Painting stories is a series where I share my current works. Sometimes it is how they came about. Sometimes it’s more of a story I associate with them.
It was a cruel sort of irony that the monster had chosen this place for their final meeting.
Not that there was an appropriate place for it, Luce thought as she bundled up. But the tree of peace was a little too on-the-nose, even for him.
Her father was waiting in the chair by the door, his old hunting rifle across his knees. He’d been going around the house all day, getting it ready – cleaning, testing the trigger, making sure the ammunition was still good and the weapon would not explode in his hands. “I’d be heartened,” Luce had told him, “If I didn’t know what you plan on doing with this thing.”
“Just be glad I haven’t used it already,” he’d growled. It wasn’t unexpected – not too dissimilar from their usual exchanges – but Luce felt stung nonetheless. She’d turned on her heel and refused to be in the same room as him for the rest of the day.
The anger was gone now. She watched him for a full minute, watched as he tried to get comfortable in his chair – but not too comfortable – without dropping the weapon or waking her sisters up.
I have to go, part of her thought. I have to hurry.
But did she really? However fearsome the monster was, he could not enter a house uninvited, and it wasn’t up to her to grant that permission anyway. She could just hide. Let someone else take on the duty.
Of course, that is what you would do. Would you rather Renee went? Or Hope?
No. No. No.
“Well?” her father said, finally catching sight of her. “You’re off then.”
“Yes.” She searched for the best way to say goodbye, but the words did not come to her. She wished she and her father were more verbose than they were, but… “Look after them, okay?”
He gave her a look – as if I never have – then he opened the door, letting the cold night air rush through. “Go,” he said. “And don’t come back. If you can help it.”
She grit her teeth. She’d been gritting ever since this whole misery business started, but now, what point was there to hold back. “You’re acting like this is my fault,” she said. “Yet the monster chooses its bride, not the other way around.”
Her father cocked the rifle towards the door. “Go already,” he said. Then his voice cracked. “Go, before I put you out of your misery.”
She gathered her skirts and went, choking back tears as he locked the door behind her.
They called it the tree of peace because it was underneath those branches that humans and monsters had finally pledged to end the war between them. It was centuries ago, but the story went that humans would live under the sun, in the open fields and on the bare stretches of land, while the monsters retreated into the shade of the forests, the darkness of the caves, the depths of the lakes and rivers. All the dim places where their ugliness would not show, said her father, although he himself was not as handsome as he’d once been.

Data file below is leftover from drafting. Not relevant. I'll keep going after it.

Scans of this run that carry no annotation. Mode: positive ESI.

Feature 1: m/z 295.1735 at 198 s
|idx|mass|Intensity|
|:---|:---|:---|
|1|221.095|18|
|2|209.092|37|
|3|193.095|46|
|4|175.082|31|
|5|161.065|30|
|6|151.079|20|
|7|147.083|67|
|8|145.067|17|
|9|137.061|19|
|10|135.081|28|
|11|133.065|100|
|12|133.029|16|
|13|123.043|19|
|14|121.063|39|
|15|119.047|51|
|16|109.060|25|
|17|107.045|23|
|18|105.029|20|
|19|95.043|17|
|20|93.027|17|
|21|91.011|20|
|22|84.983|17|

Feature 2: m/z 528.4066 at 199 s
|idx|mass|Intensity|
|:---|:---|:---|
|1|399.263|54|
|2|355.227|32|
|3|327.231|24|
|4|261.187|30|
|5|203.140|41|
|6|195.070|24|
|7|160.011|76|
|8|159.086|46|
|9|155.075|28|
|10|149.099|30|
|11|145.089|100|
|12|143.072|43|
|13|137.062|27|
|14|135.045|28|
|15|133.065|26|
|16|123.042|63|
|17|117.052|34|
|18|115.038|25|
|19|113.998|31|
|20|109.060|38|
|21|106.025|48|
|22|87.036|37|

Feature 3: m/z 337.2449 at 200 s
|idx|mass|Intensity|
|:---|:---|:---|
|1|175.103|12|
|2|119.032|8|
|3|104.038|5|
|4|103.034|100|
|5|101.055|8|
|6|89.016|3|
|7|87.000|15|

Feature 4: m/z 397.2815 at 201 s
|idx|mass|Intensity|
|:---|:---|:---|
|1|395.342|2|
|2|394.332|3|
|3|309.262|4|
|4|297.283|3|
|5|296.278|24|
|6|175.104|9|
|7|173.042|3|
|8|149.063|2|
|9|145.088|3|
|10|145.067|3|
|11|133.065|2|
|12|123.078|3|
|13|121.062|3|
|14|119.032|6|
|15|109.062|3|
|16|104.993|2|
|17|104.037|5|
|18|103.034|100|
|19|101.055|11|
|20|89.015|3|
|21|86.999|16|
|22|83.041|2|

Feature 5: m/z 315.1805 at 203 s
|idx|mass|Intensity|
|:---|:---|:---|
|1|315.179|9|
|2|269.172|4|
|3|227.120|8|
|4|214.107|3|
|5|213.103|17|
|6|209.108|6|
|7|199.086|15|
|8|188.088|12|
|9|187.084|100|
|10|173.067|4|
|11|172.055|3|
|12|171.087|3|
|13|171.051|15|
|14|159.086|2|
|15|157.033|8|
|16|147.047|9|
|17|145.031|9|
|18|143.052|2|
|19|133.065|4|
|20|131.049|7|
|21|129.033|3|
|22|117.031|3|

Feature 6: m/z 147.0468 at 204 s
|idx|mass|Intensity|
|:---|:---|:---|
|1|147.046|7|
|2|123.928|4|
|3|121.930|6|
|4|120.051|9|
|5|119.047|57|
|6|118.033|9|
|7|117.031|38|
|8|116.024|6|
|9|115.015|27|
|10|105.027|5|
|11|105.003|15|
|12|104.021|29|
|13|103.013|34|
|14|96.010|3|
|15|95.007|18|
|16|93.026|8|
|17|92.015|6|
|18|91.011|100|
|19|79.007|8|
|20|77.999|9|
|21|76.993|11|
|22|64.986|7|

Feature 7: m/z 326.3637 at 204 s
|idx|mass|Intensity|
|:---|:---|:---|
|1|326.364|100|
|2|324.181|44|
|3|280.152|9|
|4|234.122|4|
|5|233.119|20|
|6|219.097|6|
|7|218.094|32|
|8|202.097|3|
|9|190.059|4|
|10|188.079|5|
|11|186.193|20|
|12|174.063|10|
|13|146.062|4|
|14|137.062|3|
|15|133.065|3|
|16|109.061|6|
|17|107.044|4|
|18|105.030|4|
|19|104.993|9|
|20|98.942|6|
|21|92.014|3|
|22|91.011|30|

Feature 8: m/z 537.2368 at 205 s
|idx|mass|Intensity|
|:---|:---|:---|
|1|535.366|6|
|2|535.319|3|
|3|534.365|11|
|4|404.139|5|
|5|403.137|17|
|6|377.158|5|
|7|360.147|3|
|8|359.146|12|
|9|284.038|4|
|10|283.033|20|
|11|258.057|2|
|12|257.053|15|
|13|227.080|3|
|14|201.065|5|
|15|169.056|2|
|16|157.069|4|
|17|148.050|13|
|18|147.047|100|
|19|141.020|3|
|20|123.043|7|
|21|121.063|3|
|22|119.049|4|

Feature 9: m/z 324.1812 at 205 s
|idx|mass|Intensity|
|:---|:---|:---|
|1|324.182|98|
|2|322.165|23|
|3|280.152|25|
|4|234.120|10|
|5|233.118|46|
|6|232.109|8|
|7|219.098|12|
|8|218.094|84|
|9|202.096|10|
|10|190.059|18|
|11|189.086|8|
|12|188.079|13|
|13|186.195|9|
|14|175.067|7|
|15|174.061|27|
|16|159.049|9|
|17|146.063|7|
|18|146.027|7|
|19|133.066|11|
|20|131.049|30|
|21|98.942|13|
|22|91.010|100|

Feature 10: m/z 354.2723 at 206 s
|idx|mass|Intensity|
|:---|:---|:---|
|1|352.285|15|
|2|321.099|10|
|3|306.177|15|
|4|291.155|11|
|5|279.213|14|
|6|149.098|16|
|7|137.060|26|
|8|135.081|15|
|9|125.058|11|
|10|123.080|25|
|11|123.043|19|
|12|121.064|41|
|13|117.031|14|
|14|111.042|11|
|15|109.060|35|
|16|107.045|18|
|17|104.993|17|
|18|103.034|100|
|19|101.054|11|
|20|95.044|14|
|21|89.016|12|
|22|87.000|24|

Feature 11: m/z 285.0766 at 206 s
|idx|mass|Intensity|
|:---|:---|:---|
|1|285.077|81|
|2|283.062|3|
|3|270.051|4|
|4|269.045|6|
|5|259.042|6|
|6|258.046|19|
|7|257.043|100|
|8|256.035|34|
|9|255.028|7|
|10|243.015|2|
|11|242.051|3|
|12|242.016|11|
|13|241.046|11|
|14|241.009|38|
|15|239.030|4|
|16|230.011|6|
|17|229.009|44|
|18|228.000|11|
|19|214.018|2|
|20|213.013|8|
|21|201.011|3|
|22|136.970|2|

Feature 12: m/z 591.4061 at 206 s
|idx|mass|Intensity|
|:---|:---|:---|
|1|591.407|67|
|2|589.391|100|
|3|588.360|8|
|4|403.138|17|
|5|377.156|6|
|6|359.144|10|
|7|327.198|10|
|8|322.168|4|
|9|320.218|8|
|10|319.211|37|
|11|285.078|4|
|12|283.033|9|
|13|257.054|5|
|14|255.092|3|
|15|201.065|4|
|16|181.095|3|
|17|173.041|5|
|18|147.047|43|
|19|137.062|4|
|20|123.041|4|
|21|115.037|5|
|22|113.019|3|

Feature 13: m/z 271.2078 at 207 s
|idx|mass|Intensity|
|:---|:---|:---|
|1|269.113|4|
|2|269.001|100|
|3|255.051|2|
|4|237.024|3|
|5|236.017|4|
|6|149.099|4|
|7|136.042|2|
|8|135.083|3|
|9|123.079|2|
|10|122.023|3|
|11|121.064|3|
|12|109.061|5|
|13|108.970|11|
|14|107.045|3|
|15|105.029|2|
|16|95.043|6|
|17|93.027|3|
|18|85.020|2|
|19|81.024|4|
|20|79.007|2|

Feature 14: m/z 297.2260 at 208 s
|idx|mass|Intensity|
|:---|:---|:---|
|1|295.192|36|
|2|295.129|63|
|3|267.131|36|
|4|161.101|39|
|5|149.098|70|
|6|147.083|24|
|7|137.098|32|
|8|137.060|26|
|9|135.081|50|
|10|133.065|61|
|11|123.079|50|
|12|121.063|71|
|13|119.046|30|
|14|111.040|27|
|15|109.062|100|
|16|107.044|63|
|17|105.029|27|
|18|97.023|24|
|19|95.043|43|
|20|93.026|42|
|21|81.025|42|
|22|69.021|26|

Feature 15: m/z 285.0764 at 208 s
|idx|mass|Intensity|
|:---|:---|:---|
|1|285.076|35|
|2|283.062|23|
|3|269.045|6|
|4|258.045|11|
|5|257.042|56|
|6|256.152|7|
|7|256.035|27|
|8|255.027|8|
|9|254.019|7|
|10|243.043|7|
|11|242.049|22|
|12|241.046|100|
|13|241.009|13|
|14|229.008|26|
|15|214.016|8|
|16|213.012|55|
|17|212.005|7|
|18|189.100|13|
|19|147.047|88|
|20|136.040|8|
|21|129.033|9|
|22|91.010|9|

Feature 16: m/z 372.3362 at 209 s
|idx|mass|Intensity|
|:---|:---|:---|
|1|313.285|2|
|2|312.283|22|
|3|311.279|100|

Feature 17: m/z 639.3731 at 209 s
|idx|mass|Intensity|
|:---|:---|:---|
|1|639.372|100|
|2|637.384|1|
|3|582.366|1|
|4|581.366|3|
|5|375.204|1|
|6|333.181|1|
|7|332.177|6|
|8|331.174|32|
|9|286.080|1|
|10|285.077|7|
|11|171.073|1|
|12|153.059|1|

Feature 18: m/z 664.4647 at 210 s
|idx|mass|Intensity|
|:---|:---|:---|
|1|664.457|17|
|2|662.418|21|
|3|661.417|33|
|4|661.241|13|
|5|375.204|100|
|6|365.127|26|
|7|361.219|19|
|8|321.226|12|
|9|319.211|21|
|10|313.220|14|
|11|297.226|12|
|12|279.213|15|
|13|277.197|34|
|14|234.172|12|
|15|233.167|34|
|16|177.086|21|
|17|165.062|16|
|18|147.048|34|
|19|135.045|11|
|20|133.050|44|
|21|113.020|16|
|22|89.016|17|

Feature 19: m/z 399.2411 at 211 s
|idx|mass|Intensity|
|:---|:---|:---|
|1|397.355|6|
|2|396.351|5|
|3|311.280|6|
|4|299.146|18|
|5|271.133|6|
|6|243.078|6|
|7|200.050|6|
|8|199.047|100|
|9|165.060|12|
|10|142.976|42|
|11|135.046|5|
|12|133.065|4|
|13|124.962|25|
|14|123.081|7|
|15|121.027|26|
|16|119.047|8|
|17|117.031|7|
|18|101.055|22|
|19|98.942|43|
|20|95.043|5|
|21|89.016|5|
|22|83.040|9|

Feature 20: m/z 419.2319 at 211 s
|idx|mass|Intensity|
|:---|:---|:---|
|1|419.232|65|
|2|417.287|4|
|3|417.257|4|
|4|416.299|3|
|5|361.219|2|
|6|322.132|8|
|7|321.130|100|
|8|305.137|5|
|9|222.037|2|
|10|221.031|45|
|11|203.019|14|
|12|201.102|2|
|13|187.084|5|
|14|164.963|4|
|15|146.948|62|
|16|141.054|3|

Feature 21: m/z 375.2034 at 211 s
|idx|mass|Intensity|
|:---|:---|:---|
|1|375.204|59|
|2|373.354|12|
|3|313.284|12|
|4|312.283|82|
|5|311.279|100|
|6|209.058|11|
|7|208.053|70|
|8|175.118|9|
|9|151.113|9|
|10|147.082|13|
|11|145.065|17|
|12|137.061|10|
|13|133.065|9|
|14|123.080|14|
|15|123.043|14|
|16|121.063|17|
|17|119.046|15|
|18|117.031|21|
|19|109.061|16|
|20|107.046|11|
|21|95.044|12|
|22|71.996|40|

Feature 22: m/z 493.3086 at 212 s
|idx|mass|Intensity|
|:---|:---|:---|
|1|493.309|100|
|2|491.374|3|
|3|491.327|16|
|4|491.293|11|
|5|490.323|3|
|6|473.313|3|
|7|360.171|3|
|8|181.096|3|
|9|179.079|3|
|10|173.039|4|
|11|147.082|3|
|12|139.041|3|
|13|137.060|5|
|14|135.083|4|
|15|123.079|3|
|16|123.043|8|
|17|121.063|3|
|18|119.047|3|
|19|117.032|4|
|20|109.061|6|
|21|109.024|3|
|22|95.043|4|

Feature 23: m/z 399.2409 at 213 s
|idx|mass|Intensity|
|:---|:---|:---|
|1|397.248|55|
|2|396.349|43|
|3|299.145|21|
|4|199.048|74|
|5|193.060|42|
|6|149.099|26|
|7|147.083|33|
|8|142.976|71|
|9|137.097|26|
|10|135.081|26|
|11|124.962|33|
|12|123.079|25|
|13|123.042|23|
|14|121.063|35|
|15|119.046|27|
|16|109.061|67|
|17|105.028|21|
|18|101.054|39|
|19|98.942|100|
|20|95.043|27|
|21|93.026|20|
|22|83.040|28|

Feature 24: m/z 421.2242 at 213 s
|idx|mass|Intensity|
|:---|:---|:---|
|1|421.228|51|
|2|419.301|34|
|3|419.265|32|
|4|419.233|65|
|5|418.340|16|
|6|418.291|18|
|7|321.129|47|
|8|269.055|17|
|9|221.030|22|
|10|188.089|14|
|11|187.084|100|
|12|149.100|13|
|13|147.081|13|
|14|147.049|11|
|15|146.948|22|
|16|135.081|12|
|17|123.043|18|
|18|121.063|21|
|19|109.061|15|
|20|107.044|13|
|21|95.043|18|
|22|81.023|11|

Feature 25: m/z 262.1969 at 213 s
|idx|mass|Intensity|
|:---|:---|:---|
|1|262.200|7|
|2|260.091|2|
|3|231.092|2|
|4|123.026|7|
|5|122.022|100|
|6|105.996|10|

Luce focused on the tree now – an ancient oak with weathered bark, its naked branches reaching towards the winter sky – as she crossed the square and hurried out the village. The streets were empty, even though there was a beautiful moon abovehed. Every once in a while, a curtain would twitch as she’d pass, evidence that there were other living beings around… but nobody came to say goodbye. If she came back after… they didn’t want to be blamed for it.
Not that any bride had.
Not in recent memory anyway.
The tree of peace… but no peace is earned easily, and this one came at a blood cost. One of men’s daughters would be chosen, every ten years, to become a monster’s bride. In return, the monsters guaranteed safe passage through dark places, for no human could avoid walking in shadow every once in a while. No-one knew what actually happened to the girls. And only one had ever attempted to come back.
Luce was the first that anyone could remember that had volunteered.
“He has not forgiven you, even at the end.”
The monster’s voice was deep. It seemed to come from nowhere and everywhere, as Luce approached their final meeting place.
“Are you spying on me now?” she asked. “You know you’re not supposed to come into the village.”
A deep rumble. Then she finally saw it – a shadow, slightly deeper than that of the tree, slowly shifting as it rose to its feet.
His feet. His.
“I need no such help in understanding you, wife. Your face is an open book.”
Luce fought back the fear that instinctively rose up and came closer. She’d heard monsters could change their appearance, make themselves appear more human-like than they were. Hers hadn’t bothered with that, letting her see his face as clearly as she liked, with all its deformities.